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I think it is true, but I am going to make a point about this, so I thought some of you informed fishies would have the answer for me, even some citation.

Does the Consecrated Host, when being distributed to the faithful at Communion, must only be handled by the right hand?

Thanks in advance. It urks me to see so much disregard of EMHCs in the handling of The Host and this one makes me cringe every time. I'd like to know if it is well founded cringing, beyond the fact it is not at least a Deacon.
*sucks teeth*
*shrugs*
I dunno, man.

Hope this was helpful.
(10-14-2019, 12:24 PM)Imperator Caesar Trump Wrote: [ -> ]*sucks teeth*
*shrugs*
I dunno, man.

Hope this was helpful.

I hope those teeth were your own.

I also have nothing to add, I’m sorry.

However, I would be surprised if there was a Canon regarding the hand that needs to be used.

It would be a pleasant surprise, of course.

Edit. The last two sentences were added, and something else erased.
What would be the basis or reference for using only the right hand?
Unfortunately, there are no rubrical norms whatsoever in the Novus Ordo requiring the use of the right hand in handling or distributing Holy Communion, which include the GIRM or the Norms for the Distribution and Reception of Holy Communion Under Both Kinds for the Dioceses of the United States of America, which are the current binding legislation. As far as I know... I just did a quick double check.

There are references to the priest's (and concelebrants' if any) use of the right hand at certain points, specifically during the Consecration by the concelebrants or during the reception of Communion by concelebrants, who are instructed to take the sacred species in their right hand and the left hand held underneath; and lastly, during the final blessing, the priest is instructed to use his right hand in making the sign of the Cross while his left is on his breast. But the legislation is completely silent in how even the priest is supposed to handle the sacred species.

In the ideal world, perhaps, the GIRM and other norms assume continuity with previous liturgical practice, where the use of the right and left hand is specifically defined by the Latin Mass rubrics. This means the use of which hand is presupposed in the current legislation (or, based on your theological inclinations, the use of which hand is completely done away with and up to the whims of anyone). There is a serious and ongoing argument about how to interpret the legislation, whether in continuity or rupture. Several seminary professors and rectors throughout the US that I know of, who have their advanced degrees in liturgical studies, insist that by removing any mention of something that was required in the previous rubrics, this meant the issue no longer matters in the current rubrics.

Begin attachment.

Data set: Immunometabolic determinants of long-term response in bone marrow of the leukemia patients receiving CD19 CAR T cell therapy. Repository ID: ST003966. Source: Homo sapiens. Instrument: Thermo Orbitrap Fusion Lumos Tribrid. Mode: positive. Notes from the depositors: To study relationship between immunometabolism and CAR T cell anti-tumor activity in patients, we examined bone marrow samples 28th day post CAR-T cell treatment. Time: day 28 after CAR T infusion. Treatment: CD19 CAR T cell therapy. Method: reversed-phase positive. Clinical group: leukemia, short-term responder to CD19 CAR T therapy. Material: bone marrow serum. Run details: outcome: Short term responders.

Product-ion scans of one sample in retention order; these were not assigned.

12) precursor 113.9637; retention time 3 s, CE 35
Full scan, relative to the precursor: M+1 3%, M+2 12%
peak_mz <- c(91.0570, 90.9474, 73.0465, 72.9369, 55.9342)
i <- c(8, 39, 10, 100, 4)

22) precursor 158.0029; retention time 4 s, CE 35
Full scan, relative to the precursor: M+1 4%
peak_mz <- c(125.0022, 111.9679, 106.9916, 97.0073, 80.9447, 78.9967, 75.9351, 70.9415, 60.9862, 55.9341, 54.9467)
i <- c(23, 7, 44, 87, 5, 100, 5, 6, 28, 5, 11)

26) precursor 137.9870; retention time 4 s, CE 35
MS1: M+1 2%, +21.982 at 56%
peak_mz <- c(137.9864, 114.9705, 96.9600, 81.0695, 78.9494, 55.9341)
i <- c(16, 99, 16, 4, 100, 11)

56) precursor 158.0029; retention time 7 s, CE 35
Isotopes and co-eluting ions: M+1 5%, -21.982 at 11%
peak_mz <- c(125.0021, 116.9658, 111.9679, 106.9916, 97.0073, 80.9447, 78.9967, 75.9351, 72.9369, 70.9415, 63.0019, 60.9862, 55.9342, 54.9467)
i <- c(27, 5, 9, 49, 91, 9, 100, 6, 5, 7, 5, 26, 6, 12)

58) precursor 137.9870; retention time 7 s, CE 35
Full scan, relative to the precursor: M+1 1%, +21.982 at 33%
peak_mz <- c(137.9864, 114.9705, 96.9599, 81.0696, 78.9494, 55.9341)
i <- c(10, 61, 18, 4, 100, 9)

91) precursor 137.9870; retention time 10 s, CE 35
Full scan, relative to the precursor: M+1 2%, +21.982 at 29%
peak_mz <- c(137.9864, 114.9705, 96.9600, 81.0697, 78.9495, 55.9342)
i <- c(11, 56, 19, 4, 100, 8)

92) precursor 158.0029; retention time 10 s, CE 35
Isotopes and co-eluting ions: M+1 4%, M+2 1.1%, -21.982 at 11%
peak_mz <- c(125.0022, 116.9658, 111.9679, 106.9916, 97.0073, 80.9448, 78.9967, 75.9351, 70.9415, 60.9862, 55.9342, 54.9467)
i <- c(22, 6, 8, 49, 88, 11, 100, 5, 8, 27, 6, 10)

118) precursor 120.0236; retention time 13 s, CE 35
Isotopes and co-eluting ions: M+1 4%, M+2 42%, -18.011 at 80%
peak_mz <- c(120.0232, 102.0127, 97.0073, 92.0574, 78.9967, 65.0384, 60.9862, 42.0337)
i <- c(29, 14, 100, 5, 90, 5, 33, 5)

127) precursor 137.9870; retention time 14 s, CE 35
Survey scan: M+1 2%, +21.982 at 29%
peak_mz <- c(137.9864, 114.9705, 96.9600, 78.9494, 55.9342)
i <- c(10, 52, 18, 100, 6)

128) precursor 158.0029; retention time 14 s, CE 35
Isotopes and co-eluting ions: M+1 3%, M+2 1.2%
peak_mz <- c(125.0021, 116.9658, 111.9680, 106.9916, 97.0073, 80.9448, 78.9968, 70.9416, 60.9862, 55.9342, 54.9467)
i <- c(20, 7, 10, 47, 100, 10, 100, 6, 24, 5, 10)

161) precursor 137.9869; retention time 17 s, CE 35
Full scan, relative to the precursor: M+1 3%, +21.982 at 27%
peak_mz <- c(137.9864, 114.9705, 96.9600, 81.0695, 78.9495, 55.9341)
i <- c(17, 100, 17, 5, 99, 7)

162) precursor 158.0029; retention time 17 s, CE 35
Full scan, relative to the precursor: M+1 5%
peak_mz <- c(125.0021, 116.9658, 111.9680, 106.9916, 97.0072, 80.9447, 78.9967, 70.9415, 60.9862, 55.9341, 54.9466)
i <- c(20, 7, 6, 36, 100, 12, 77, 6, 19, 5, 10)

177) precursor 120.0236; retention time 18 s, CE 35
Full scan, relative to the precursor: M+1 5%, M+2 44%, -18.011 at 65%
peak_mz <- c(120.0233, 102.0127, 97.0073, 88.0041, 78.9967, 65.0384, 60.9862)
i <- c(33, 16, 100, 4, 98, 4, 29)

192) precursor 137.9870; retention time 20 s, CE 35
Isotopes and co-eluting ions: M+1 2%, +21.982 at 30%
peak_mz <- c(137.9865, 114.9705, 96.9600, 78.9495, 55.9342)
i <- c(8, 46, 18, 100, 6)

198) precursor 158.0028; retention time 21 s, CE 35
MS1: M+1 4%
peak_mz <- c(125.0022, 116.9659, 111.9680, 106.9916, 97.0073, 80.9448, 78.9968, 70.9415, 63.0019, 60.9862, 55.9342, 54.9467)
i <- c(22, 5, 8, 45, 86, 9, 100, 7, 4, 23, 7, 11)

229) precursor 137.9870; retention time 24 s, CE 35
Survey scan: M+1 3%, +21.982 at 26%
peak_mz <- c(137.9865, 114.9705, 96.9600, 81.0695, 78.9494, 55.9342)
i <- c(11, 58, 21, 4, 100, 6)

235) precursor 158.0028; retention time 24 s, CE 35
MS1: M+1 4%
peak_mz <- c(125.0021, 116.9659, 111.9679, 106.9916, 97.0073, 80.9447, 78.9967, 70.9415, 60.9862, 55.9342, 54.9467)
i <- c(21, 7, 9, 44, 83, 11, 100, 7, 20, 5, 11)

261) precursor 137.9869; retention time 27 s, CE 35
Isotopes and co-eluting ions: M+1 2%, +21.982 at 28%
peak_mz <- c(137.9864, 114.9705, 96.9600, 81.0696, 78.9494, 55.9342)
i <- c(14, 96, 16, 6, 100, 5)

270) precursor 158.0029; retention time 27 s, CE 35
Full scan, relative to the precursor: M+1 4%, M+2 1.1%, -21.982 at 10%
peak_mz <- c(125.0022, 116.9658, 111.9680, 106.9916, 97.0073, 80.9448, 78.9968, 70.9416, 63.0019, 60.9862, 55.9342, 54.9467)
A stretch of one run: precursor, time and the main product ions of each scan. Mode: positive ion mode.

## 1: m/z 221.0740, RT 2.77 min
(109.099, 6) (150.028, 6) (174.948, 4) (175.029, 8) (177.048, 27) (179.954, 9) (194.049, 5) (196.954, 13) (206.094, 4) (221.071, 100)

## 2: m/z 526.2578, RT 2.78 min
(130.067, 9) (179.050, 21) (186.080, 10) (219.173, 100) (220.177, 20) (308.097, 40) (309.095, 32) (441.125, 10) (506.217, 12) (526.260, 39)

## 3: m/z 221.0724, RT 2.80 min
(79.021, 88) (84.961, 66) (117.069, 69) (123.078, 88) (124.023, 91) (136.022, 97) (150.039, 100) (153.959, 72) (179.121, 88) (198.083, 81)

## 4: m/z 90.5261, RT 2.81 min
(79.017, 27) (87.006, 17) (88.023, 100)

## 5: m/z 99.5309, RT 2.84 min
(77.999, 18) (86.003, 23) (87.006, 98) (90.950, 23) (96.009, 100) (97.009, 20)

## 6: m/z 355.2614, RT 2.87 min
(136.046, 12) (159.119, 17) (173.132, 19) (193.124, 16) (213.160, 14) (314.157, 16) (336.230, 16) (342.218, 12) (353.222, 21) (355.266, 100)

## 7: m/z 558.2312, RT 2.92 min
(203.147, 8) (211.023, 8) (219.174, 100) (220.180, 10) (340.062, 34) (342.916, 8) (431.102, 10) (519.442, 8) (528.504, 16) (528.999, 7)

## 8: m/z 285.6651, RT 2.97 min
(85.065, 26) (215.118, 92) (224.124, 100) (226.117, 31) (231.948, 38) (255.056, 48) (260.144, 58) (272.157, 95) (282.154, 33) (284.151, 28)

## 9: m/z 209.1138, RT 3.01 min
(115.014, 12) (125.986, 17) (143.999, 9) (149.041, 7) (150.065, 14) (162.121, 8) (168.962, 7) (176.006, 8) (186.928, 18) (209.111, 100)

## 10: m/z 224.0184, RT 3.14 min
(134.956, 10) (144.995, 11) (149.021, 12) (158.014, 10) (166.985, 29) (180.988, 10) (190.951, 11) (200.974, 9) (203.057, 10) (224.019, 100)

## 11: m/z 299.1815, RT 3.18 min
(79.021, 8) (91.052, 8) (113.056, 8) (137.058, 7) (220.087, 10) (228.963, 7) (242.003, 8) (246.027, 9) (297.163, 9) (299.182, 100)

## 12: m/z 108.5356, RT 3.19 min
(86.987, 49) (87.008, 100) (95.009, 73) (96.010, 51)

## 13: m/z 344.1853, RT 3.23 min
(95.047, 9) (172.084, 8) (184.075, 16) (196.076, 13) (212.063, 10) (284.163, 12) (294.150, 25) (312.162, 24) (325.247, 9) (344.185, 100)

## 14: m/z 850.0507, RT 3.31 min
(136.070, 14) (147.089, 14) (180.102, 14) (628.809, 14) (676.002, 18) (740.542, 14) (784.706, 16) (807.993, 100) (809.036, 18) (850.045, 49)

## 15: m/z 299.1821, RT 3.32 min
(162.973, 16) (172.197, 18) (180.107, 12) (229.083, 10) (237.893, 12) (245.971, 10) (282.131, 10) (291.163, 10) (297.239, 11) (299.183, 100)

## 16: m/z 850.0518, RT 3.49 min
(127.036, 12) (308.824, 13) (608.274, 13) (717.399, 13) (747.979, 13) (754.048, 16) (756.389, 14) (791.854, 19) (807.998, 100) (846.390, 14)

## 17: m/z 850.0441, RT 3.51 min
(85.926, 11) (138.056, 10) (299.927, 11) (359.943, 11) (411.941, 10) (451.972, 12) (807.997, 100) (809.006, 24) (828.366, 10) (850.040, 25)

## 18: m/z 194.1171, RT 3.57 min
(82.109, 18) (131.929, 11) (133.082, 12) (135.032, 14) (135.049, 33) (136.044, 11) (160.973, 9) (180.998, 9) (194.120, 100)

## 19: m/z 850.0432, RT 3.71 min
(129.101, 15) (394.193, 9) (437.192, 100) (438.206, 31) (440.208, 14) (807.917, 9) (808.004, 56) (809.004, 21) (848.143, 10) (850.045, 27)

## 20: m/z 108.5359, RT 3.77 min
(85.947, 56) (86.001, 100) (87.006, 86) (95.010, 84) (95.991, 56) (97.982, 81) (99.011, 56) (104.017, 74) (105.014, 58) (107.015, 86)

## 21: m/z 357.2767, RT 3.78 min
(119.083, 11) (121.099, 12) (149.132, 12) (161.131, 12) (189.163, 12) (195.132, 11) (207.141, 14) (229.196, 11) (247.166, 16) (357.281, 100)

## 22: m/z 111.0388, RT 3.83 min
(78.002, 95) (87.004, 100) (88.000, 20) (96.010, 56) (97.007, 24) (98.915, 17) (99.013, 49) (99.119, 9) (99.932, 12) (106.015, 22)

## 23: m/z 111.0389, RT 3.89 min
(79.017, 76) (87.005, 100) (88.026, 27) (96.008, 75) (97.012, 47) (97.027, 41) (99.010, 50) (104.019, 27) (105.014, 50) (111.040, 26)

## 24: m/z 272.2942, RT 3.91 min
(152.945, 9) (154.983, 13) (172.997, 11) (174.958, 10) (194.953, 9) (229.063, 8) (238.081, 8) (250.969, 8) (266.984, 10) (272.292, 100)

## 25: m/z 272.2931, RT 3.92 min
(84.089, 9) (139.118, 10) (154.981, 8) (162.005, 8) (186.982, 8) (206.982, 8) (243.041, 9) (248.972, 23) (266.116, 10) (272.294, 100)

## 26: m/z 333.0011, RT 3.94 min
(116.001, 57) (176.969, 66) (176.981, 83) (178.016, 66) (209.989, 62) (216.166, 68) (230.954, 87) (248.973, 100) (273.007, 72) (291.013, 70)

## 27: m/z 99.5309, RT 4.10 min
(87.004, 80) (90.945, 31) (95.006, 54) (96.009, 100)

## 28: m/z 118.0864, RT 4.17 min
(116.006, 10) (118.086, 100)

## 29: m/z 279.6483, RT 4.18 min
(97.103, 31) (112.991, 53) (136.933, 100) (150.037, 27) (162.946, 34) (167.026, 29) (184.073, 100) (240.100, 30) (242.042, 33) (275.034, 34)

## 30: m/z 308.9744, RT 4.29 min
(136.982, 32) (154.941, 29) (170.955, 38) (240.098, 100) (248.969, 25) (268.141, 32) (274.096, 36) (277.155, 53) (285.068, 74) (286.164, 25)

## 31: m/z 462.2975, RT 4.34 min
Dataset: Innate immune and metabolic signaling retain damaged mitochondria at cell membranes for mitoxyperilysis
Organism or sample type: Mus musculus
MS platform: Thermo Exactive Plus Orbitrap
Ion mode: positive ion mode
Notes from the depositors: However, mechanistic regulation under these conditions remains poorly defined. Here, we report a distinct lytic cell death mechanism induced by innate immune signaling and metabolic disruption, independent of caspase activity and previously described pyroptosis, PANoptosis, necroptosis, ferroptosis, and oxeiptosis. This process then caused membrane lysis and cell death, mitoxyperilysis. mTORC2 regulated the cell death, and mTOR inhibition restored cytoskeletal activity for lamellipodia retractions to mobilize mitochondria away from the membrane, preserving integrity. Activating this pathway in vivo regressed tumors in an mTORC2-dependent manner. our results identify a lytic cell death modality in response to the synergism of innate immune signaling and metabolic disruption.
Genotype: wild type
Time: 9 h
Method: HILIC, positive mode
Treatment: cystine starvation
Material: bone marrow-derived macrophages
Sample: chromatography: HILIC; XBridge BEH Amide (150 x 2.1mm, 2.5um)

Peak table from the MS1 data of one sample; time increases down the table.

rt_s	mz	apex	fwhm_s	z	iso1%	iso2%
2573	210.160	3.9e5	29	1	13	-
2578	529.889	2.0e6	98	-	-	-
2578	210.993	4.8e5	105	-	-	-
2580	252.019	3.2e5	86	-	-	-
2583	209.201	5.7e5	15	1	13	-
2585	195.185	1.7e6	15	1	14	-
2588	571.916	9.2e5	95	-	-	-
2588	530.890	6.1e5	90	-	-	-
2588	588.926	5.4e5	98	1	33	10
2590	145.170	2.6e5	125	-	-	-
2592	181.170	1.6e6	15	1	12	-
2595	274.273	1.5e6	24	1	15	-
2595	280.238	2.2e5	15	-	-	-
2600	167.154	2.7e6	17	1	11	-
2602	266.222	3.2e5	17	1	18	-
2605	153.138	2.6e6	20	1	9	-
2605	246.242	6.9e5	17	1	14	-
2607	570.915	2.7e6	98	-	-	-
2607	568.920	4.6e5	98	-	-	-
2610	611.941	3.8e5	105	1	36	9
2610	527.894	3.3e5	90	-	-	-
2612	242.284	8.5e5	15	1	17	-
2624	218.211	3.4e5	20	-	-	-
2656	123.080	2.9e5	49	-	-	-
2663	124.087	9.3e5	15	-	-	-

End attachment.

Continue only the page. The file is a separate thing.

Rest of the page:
In the traditional Roman Rite, the priest distributes Holy Communion with his right hand. The symbolism of the right hand is tied up with the right hand of the Father, and this symbolism shows up throughout the Mass, such as during the reading of the Gospel. That's also tied up with other symbolism, such as the meaning of liturgical east and north, etc. So the use of the right hand is not arbitrary for Roman Catholics. The Novus Ordo has almost completely stripped that symbolism away.

The current norms only emphasize that the Blessed Sacrament must be handled with the greatest reverence, especially if Extraordinary Ministers are involved. They are supposed to "receive sufficient spiritual, theological, and practical preparation to fulfill their role with knowledge and reverence." Of course, previously the priest had to link his thumb and forefinger after handling the Blessed Sacrament in case particles would fall off unknowingly. Then he had to rinse his fingers during the purification of the sacred vessels before he could release them again. The current rubrics make no mention of any of this, so no priest, except one mindful of the tradition and true care in handling the Sacrament, does it anymore. And of course, what are the EMHCs supposed to do after having handled the Host or Chalice in thousands of different ways?

Yes, lots of cringe. So good luck with that!
Thanks, Piscis :tiphat:

I was thinking about the 'left hand path' et al and how virtually all the old Catholic art with someone presenting a Host, holds it in the right hand. Being a very preVat II kinda guy, having been an Altar Boy in the Latin rite, I never recalled, even left handed priests, presenting the Host with the left hand, only the right. So it is something that has stuck with me and I don't recall seeing any priests, even to this day, who present the host or distribute with the left hand, so I thought I'd ask and I am thankful for your insight.